Lo And Behold These 5 Rare Gems From Bob Dylan And The Band’s ‘Basement Tapes’

Senior Pop Culture Editor
11.07.14 2 Comments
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COLUMBIA

Earlier this week, Columbia released the latest installment of Bob Dylan’s Bootleg Series: The Basement Tapes Complete. It’s 138 tracks from one of the most legendary recording sessions of all-time, officially captured in its near-entirety for the first time. That’s a lot of music, too much actually, for even the biggest Dylan and/or the Band fan. No one needs three takes of “Open the Door, Homer.” But if you do feel like dipping into The Basement Tapes Complete (which you should!), here are the five songs, none of which appear on the original release from 1975, you should start with. Unfortunately, Dylan is even more of a stickler for his songs being on YouTube than Prince, so you’ll have to trust me.

1. “Sign on the Cross”

The crown jewel of The Basement Tapes and one of Dylan’s greatest recordings, period. It’s a crime that this longing, lovely gospel song, led by Garth Hudson’s mournful organ, wasn’t on the original collection. I blame Robbie Robertson. I always blame Robbie Robertson.

2. “See You Later Allen Ginsberg (Take 2)”

Coming in at under 60 seconds, this throwaway is what it sounds like when some of rock’s most brilliant minds smoke a ton of weed and turn on the recording equipment. It’s by no means a great song, just an amusing snippet of what it must have been like to be in Big Pink in 1967.

3. “Waltzing with Sin”

Nearly half the songs on The Basement Tapes Complete are covers, with Dylan and the Band paying homage to a wide breath of artists, including John Lee Hooker, Johnny Cash, and the Impressions. Sonny Burns’ sinister “Waltzing with Sin” is no “You Win Again,” and it’s the last song you’d want to hear at the world’s saddest honky tonk, but Dylan’s voice sounds so warm here that you feel for the poor guy who’s (almost literally) dancing with the devil.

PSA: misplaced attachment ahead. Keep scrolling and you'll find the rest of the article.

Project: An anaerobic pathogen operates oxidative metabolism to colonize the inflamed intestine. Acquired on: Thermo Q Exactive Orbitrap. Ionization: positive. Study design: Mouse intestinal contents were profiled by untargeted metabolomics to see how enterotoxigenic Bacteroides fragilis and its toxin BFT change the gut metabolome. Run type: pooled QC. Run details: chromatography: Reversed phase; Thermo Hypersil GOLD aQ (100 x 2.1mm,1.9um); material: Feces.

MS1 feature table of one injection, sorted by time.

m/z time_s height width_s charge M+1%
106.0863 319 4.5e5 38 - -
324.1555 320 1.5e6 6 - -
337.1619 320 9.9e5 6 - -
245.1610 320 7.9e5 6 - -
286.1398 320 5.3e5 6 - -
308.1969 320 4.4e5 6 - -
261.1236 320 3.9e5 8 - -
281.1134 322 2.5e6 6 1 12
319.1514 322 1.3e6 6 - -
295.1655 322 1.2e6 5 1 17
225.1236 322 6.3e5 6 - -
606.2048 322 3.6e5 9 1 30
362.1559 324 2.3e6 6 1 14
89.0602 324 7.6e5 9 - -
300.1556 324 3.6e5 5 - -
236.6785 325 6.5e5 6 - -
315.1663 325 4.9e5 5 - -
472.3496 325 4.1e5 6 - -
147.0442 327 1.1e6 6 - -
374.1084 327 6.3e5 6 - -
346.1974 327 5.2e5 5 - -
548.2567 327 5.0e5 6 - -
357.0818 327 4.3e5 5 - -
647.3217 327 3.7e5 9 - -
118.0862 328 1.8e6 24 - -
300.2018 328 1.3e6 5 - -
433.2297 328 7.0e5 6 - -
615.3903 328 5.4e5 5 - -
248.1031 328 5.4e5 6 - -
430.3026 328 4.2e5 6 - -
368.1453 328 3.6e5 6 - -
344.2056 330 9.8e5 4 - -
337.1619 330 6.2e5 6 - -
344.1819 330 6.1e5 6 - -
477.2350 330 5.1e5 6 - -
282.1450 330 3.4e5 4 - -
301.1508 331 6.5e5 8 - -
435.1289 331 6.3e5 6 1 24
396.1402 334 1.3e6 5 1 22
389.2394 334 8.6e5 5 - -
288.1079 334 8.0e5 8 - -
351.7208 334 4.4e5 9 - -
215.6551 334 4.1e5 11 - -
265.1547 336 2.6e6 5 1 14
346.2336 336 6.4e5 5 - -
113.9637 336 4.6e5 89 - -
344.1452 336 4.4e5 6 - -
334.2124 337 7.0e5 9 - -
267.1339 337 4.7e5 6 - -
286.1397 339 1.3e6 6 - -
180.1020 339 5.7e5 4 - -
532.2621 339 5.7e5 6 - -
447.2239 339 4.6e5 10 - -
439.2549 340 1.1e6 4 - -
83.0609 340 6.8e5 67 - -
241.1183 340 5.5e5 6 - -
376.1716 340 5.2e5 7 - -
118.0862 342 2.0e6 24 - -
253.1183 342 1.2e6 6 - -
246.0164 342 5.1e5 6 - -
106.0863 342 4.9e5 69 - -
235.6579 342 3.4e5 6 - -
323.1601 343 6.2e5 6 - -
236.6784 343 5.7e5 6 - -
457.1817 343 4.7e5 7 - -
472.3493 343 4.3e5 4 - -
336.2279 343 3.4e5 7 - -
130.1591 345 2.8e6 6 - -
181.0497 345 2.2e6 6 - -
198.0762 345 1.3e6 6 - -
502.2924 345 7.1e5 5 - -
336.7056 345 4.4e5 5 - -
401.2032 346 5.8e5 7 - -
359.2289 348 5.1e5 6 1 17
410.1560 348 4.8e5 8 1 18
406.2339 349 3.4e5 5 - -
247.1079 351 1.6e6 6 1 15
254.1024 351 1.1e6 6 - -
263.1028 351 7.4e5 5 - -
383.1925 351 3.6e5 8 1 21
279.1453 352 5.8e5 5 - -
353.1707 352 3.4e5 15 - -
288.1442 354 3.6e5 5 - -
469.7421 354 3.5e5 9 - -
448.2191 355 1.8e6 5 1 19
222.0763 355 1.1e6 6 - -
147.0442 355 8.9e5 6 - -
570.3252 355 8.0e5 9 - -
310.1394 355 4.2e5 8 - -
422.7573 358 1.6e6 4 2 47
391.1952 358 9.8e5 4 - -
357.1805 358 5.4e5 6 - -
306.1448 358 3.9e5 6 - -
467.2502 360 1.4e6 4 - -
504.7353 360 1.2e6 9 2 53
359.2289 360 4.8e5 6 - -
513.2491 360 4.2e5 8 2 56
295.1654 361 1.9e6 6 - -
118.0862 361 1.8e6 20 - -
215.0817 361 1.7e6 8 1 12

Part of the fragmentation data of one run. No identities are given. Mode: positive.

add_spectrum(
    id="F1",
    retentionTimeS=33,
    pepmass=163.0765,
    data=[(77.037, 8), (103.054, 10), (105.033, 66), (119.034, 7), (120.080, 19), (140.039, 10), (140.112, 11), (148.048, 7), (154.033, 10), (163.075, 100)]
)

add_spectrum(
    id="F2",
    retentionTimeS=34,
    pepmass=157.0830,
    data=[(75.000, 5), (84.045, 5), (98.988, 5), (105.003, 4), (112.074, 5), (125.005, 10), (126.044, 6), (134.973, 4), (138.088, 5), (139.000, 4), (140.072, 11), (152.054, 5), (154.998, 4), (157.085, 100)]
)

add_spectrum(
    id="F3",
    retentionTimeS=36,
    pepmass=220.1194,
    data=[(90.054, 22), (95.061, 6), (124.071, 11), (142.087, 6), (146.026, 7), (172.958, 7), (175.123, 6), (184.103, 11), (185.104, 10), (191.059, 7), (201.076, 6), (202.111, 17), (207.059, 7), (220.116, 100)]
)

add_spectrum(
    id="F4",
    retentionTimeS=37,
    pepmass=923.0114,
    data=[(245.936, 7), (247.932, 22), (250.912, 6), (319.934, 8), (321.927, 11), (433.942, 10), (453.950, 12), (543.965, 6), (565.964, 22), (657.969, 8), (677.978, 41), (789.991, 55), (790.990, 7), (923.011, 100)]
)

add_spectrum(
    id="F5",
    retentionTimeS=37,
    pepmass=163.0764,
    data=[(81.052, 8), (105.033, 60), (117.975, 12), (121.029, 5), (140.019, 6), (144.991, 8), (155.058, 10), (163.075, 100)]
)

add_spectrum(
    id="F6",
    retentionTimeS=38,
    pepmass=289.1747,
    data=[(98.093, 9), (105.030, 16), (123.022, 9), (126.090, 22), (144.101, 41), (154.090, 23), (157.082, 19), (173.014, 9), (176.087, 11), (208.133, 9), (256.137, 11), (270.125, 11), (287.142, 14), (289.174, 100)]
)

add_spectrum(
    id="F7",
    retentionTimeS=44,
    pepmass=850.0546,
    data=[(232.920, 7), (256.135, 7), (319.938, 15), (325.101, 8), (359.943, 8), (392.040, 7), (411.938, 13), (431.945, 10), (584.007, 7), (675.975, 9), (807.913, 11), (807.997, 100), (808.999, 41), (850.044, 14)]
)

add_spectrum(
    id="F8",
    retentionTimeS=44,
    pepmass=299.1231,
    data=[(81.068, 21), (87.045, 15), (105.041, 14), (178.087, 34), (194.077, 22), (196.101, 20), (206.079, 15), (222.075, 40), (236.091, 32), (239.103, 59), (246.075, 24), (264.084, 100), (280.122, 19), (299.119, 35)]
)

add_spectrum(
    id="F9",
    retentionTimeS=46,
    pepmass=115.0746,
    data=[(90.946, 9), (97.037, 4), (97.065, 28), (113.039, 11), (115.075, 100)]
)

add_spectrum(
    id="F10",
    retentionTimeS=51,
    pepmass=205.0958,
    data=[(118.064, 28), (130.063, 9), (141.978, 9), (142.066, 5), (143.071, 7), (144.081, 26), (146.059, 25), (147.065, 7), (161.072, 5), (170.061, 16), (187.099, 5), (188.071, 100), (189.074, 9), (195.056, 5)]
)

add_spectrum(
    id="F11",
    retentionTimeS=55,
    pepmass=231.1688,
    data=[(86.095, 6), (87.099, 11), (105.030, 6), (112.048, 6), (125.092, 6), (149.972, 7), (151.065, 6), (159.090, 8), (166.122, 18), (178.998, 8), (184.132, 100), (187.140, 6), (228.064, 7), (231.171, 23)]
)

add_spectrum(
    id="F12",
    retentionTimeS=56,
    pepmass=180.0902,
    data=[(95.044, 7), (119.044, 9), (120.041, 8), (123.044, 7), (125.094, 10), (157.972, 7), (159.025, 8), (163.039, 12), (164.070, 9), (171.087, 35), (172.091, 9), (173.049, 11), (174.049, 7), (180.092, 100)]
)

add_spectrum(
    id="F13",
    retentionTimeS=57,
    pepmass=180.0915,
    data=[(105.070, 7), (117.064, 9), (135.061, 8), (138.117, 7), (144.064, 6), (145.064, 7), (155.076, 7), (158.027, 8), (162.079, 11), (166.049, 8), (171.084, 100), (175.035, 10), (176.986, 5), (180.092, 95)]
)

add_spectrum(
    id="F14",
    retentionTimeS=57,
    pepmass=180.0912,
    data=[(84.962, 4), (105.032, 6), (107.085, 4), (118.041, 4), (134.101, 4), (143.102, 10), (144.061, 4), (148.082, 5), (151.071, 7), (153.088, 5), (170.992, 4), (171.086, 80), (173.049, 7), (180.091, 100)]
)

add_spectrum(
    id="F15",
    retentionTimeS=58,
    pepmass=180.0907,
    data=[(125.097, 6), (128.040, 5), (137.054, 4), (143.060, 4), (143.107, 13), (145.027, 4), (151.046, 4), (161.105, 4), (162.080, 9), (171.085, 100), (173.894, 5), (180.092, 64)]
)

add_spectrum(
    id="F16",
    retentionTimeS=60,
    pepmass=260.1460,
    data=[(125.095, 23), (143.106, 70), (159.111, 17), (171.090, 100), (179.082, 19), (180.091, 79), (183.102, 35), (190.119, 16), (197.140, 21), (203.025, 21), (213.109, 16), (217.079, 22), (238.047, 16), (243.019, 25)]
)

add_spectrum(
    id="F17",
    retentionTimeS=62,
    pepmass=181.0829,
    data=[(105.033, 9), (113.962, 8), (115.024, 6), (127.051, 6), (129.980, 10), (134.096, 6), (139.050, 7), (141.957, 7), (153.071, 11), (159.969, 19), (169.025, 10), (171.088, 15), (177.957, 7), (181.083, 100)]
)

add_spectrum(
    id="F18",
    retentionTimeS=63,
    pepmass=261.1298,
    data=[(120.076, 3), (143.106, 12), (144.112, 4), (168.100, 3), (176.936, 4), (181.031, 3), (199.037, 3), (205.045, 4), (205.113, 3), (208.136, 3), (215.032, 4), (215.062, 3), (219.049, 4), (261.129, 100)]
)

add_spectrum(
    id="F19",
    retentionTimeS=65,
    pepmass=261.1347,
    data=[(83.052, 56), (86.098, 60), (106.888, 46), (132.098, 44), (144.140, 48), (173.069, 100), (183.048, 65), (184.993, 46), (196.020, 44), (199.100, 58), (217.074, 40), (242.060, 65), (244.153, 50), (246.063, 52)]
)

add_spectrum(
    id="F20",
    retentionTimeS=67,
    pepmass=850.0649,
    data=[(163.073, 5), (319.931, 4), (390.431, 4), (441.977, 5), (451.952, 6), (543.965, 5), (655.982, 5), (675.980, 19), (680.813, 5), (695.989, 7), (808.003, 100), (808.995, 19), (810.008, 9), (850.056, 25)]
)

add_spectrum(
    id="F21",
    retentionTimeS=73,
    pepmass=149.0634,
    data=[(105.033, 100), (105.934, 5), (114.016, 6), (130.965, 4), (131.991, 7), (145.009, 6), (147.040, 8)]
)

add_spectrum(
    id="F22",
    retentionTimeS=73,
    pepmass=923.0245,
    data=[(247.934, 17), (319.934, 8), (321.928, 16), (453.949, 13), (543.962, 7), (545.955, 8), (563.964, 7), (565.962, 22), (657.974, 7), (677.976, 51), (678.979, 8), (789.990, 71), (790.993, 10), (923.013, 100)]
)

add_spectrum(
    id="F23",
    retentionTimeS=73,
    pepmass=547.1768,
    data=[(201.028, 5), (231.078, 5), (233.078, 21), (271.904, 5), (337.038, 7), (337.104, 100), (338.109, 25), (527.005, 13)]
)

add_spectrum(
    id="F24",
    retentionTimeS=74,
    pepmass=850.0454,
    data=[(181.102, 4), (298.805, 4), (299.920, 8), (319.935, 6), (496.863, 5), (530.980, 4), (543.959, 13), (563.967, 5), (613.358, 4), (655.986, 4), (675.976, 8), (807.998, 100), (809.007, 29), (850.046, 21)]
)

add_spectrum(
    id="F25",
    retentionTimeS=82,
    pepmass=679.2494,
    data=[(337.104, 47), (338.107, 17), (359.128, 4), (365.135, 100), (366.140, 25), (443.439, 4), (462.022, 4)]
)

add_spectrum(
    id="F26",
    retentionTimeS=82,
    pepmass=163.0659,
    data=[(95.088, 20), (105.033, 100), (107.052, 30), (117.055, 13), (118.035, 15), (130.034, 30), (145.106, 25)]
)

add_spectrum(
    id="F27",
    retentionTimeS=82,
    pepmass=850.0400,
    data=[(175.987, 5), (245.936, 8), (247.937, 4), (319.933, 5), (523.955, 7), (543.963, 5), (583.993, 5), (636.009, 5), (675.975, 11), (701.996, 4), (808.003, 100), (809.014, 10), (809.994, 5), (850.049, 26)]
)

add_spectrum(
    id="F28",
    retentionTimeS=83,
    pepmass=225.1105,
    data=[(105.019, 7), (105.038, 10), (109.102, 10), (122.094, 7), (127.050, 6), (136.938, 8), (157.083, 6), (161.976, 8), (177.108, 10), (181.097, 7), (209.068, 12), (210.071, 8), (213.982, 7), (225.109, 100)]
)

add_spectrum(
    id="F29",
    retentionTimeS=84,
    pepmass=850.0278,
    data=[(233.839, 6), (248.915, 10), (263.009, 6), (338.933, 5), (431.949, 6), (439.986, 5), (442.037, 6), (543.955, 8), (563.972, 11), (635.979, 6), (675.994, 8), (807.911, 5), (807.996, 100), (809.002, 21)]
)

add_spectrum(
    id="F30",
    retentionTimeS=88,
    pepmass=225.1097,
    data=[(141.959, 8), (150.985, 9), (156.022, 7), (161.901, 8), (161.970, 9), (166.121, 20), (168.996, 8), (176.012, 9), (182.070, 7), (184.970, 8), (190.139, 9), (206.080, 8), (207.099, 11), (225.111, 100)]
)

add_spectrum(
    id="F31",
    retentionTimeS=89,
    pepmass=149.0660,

4. “Blowin’ In the Wind”

When Bob Dylan dies, “Blowin’ In the Wind” is the first song that’s going to be mentioned in the majority of his obituaries. That’s a shame. You get the sense that Dylan was bored with it (and the scene that used it as their rallying cry) five seconds after he set it to tape, yet it’s become his most recognizable achievement. Clearly, I’m not a fan, but I love the bluesy version that appears on The Basement Tapes Complete. It’s looser, freed by the restrictions of a studio setting; Dylan’s feeling his way through it, improvising with the Band the way a comedian would a joke. If only there was a version of “Rainy Day Women #12 and 35” I also didn’t hate…

5. “Wild Wolf”

If “Idiot Wind” is the most vicious song Dylan ever wrote, “Wild Wolf” might be the most menacing. Led by a looming, yet never attacking bass, it sounds like something that could only emerge from a dark basement either very early in the morning or very late at night. It’s a little tough to make out what Dylan’s singing, which only adds to its apocalyptic appeal. A must listen.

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